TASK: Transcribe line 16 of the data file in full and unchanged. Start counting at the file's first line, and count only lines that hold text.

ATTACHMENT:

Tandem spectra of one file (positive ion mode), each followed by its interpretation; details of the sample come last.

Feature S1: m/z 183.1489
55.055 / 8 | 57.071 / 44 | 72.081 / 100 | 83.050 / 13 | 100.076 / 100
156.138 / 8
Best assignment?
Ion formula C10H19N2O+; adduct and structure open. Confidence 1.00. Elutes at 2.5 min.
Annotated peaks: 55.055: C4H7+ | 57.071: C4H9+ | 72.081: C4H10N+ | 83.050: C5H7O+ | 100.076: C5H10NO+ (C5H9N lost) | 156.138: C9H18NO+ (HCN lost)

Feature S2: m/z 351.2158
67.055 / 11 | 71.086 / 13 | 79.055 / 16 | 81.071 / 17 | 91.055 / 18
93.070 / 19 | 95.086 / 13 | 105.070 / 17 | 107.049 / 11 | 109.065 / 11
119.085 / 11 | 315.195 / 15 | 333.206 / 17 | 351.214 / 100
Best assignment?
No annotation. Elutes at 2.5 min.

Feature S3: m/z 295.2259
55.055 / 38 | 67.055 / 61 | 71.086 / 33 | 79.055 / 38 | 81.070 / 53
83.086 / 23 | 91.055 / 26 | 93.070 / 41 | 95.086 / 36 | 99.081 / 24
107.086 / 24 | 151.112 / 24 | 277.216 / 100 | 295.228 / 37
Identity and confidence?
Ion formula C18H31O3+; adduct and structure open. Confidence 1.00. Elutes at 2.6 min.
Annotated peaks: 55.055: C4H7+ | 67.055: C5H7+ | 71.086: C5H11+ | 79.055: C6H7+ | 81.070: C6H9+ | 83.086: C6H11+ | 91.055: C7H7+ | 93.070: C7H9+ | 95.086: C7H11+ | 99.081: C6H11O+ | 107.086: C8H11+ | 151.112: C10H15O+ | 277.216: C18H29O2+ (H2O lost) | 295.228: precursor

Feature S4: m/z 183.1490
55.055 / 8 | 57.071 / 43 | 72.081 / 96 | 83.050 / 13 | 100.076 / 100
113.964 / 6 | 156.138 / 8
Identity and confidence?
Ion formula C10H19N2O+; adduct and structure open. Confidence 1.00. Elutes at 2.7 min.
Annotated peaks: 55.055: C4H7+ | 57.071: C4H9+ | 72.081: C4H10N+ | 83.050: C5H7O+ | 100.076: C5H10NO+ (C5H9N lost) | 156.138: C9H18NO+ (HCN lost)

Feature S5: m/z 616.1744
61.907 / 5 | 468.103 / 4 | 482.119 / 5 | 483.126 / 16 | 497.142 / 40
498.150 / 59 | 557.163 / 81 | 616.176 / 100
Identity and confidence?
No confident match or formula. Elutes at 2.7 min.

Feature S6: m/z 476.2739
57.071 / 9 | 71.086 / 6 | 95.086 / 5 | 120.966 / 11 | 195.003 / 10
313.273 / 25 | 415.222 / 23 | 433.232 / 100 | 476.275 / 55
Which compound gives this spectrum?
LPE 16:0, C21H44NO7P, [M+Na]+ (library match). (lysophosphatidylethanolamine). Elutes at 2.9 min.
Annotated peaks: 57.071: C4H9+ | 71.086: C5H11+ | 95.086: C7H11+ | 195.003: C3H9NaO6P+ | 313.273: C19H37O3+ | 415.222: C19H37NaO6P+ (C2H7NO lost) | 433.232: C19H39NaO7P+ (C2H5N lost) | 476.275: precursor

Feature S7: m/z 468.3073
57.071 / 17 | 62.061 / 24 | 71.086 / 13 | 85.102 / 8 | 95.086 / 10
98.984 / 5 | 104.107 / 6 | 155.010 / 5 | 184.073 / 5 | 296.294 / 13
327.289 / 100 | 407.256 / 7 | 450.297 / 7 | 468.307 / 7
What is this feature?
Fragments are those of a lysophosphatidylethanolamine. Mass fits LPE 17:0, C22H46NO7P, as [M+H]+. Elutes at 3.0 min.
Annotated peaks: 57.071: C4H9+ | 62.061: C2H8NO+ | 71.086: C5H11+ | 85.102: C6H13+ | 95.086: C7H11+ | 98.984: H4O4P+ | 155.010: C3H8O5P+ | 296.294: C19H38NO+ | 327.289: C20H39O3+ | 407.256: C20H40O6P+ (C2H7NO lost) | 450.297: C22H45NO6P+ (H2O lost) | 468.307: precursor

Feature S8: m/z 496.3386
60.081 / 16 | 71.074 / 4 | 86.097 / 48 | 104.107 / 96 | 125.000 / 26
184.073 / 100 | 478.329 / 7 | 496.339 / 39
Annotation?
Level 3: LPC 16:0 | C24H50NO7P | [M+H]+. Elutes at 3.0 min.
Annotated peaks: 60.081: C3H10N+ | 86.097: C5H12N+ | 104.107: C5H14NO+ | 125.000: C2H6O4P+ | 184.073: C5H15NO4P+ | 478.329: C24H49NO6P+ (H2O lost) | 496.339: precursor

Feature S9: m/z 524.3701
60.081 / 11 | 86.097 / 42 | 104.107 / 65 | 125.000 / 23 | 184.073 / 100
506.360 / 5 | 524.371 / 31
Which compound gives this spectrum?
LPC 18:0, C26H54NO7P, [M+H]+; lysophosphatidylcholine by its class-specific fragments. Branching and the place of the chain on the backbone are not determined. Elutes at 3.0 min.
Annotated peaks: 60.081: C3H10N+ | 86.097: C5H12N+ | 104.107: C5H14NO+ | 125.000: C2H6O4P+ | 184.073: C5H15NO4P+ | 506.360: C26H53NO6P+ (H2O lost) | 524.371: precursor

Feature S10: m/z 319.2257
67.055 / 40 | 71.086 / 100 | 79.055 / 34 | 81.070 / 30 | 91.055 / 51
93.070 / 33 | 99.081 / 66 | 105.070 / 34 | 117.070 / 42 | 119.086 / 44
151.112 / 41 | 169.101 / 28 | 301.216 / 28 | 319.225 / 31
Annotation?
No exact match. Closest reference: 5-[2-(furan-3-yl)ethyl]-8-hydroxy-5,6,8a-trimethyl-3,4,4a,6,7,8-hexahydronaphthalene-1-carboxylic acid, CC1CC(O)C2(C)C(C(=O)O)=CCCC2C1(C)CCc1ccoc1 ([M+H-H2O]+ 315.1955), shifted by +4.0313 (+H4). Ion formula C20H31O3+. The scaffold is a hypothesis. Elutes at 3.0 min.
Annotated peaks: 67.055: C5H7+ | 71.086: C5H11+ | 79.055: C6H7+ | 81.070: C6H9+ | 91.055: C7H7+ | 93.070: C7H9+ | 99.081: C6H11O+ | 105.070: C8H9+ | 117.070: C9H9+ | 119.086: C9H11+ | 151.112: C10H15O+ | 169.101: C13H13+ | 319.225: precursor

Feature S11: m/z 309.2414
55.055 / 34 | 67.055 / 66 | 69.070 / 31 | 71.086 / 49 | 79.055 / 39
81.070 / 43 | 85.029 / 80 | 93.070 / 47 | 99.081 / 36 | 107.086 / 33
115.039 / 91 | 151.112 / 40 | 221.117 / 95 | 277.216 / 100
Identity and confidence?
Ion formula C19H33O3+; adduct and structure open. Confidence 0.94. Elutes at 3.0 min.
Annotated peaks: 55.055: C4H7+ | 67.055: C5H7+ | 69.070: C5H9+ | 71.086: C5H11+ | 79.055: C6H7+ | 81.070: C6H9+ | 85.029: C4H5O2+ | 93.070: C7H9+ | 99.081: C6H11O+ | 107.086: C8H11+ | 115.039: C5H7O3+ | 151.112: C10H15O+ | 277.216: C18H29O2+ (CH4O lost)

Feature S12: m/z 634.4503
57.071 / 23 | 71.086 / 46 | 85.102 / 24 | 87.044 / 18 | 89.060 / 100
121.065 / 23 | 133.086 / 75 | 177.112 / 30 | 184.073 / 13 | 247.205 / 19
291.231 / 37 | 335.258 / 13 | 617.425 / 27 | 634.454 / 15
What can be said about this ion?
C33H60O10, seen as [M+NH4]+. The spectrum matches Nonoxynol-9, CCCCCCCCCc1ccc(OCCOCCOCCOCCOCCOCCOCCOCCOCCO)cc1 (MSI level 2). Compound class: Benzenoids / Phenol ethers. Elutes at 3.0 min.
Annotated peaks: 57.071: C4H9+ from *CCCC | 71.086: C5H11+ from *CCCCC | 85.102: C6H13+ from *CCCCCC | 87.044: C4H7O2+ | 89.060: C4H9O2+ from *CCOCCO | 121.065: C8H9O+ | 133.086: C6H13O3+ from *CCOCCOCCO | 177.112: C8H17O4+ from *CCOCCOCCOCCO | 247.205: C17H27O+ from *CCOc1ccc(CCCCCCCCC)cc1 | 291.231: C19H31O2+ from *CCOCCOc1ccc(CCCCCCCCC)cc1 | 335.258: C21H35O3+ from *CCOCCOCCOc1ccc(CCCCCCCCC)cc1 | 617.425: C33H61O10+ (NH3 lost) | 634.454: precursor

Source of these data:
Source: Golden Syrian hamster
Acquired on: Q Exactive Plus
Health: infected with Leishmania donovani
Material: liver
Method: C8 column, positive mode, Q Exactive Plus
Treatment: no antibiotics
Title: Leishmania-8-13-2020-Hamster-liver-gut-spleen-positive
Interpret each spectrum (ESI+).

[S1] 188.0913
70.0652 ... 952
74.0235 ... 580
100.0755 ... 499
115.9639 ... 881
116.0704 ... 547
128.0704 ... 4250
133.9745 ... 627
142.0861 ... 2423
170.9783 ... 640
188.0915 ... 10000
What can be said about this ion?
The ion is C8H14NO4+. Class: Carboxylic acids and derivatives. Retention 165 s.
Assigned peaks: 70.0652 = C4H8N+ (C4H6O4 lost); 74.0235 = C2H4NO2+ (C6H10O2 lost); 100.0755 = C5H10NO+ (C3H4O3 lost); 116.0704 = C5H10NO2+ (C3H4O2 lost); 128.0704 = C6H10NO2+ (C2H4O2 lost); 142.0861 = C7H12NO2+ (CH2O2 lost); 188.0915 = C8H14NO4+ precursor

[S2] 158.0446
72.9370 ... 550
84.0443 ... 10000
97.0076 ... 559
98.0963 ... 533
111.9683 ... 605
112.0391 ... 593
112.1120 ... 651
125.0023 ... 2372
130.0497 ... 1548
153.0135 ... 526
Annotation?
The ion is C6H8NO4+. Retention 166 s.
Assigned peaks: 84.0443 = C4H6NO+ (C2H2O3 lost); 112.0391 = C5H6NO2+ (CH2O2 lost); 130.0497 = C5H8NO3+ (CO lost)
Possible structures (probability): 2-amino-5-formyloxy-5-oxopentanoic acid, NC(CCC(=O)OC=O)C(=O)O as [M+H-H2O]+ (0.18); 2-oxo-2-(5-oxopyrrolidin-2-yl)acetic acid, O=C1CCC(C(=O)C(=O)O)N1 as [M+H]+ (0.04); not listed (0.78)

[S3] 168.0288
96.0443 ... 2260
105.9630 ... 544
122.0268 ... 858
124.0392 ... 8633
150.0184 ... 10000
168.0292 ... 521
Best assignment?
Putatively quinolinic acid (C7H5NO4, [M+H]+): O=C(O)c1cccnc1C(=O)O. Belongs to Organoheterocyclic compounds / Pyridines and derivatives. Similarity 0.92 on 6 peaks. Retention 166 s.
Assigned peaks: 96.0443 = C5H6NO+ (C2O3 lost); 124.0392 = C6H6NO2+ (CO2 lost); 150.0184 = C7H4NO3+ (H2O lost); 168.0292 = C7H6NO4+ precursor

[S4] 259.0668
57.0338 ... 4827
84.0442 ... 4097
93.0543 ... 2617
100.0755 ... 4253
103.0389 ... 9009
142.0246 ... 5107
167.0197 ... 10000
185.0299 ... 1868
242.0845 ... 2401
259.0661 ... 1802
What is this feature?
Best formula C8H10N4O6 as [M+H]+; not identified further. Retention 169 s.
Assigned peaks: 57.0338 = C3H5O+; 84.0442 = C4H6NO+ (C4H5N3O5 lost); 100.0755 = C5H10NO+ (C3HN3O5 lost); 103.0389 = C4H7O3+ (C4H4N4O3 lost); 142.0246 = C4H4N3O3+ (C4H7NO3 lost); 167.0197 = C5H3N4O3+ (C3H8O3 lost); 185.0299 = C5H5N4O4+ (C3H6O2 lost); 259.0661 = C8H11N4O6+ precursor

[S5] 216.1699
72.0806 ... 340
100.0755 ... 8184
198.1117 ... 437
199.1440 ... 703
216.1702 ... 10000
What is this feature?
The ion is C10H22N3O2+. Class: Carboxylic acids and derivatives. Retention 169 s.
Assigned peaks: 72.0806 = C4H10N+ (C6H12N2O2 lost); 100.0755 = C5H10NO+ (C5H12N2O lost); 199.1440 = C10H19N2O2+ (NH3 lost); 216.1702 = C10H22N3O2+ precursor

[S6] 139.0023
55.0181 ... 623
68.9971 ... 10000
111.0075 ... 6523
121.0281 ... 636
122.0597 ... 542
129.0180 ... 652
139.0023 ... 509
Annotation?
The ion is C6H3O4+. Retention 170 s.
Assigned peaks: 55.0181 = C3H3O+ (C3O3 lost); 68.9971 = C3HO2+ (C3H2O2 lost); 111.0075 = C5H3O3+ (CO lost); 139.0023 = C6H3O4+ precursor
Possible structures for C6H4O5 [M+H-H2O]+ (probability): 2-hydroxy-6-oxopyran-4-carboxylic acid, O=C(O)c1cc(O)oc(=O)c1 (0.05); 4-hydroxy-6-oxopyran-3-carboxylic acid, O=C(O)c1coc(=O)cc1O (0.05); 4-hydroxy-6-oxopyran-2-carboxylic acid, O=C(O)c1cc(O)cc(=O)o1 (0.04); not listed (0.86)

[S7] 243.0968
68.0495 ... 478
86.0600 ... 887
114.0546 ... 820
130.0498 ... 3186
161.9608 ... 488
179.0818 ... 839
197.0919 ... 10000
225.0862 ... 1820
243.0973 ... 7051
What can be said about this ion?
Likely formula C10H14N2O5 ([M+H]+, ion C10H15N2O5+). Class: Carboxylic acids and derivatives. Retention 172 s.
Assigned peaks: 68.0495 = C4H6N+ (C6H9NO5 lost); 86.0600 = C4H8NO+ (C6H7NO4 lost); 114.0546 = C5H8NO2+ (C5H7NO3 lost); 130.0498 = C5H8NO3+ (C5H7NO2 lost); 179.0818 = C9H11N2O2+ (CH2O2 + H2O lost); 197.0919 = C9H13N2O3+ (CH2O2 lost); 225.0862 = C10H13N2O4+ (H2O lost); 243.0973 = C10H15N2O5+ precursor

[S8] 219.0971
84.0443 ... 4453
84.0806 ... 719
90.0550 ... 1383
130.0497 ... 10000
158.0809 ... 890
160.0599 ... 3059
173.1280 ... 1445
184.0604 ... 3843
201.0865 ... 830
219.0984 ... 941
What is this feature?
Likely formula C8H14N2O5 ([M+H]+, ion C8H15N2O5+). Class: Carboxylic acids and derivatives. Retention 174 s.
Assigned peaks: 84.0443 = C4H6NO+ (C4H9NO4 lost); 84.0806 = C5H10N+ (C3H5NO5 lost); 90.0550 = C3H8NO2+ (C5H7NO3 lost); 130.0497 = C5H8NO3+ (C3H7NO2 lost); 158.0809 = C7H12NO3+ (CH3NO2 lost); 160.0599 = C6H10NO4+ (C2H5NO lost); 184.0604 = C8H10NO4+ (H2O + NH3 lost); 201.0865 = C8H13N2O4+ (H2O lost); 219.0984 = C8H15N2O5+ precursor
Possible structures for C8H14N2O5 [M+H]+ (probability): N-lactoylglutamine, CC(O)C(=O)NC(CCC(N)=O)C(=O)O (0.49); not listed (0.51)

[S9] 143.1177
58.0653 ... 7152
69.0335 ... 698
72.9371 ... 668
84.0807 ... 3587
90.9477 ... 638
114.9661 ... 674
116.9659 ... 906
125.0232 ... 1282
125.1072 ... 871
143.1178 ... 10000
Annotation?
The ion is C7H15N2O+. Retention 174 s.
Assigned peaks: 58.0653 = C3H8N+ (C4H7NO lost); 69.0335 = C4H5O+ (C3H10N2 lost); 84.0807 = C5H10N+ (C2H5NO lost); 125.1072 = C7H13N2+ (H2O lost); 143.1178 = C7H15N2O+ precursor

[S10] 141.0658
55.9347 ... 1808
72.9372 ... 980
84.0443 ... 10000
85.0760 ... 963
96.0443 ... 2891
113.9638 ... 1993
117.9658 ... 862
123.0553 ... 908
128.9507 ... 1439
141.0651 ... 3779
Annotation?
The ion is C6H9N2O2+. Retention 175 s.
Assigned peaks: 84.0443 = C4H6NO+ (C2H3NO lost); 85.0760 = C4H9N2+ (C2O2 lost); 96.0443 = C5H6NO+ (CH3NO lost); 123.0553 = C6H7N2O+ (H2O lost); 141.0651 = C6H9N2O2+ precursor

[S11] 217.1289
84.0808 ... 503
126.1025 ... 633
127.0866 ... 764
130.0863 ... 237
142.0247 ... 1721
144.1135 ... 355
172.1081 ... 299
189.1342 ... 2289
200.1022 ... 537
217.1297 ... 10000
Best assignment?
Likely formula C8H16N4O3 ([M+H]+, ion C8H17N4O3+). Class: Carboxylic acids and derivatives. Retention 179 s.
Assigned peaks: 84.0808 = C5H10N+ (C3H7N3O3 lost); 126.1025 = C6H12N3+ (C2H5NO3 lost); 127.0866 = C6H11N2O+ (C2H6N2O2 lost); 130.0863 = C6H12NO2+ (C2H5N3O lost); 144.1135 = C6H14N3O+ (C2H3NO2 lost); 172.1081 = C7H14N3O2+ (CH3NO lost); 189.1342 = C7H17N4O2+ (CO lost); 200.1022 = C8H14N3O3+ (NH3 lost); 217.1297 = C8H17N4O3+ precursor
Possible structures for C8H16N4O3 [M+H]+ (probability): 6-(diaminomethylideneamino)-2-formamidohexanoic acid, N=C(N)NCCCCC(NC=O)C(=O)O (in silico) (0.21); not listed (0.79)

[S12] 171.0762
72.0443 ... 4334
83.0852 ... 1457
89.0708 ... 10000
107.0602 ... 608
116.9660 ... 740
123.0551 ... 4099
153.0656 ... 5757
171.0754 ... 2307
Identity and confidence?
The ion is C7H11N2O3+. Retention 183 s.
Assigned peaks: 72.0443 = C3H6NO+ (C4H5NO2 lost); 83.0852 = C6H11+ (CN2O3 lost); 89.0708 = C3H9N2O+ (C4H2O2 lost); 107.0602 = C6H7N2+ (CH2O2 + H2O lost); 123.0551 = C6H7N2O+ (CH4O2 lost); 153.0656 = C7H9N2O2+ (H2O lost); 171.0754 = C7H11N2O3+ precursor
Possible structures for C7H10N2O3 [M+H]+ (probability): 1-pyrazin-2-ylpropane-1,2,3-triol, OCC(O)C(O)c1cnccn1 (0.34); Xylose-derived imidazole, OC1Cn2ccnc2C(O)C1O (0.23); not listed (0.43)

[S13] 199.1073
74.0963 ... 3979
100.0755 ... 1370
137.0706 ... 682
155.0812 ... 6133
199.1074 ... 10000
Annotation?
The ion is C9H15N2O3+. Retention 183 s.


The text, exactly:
83.086 / 23 | 91.055 / 26 | 93.070 / 41 | 95.086 / 36 | 99.081 / 24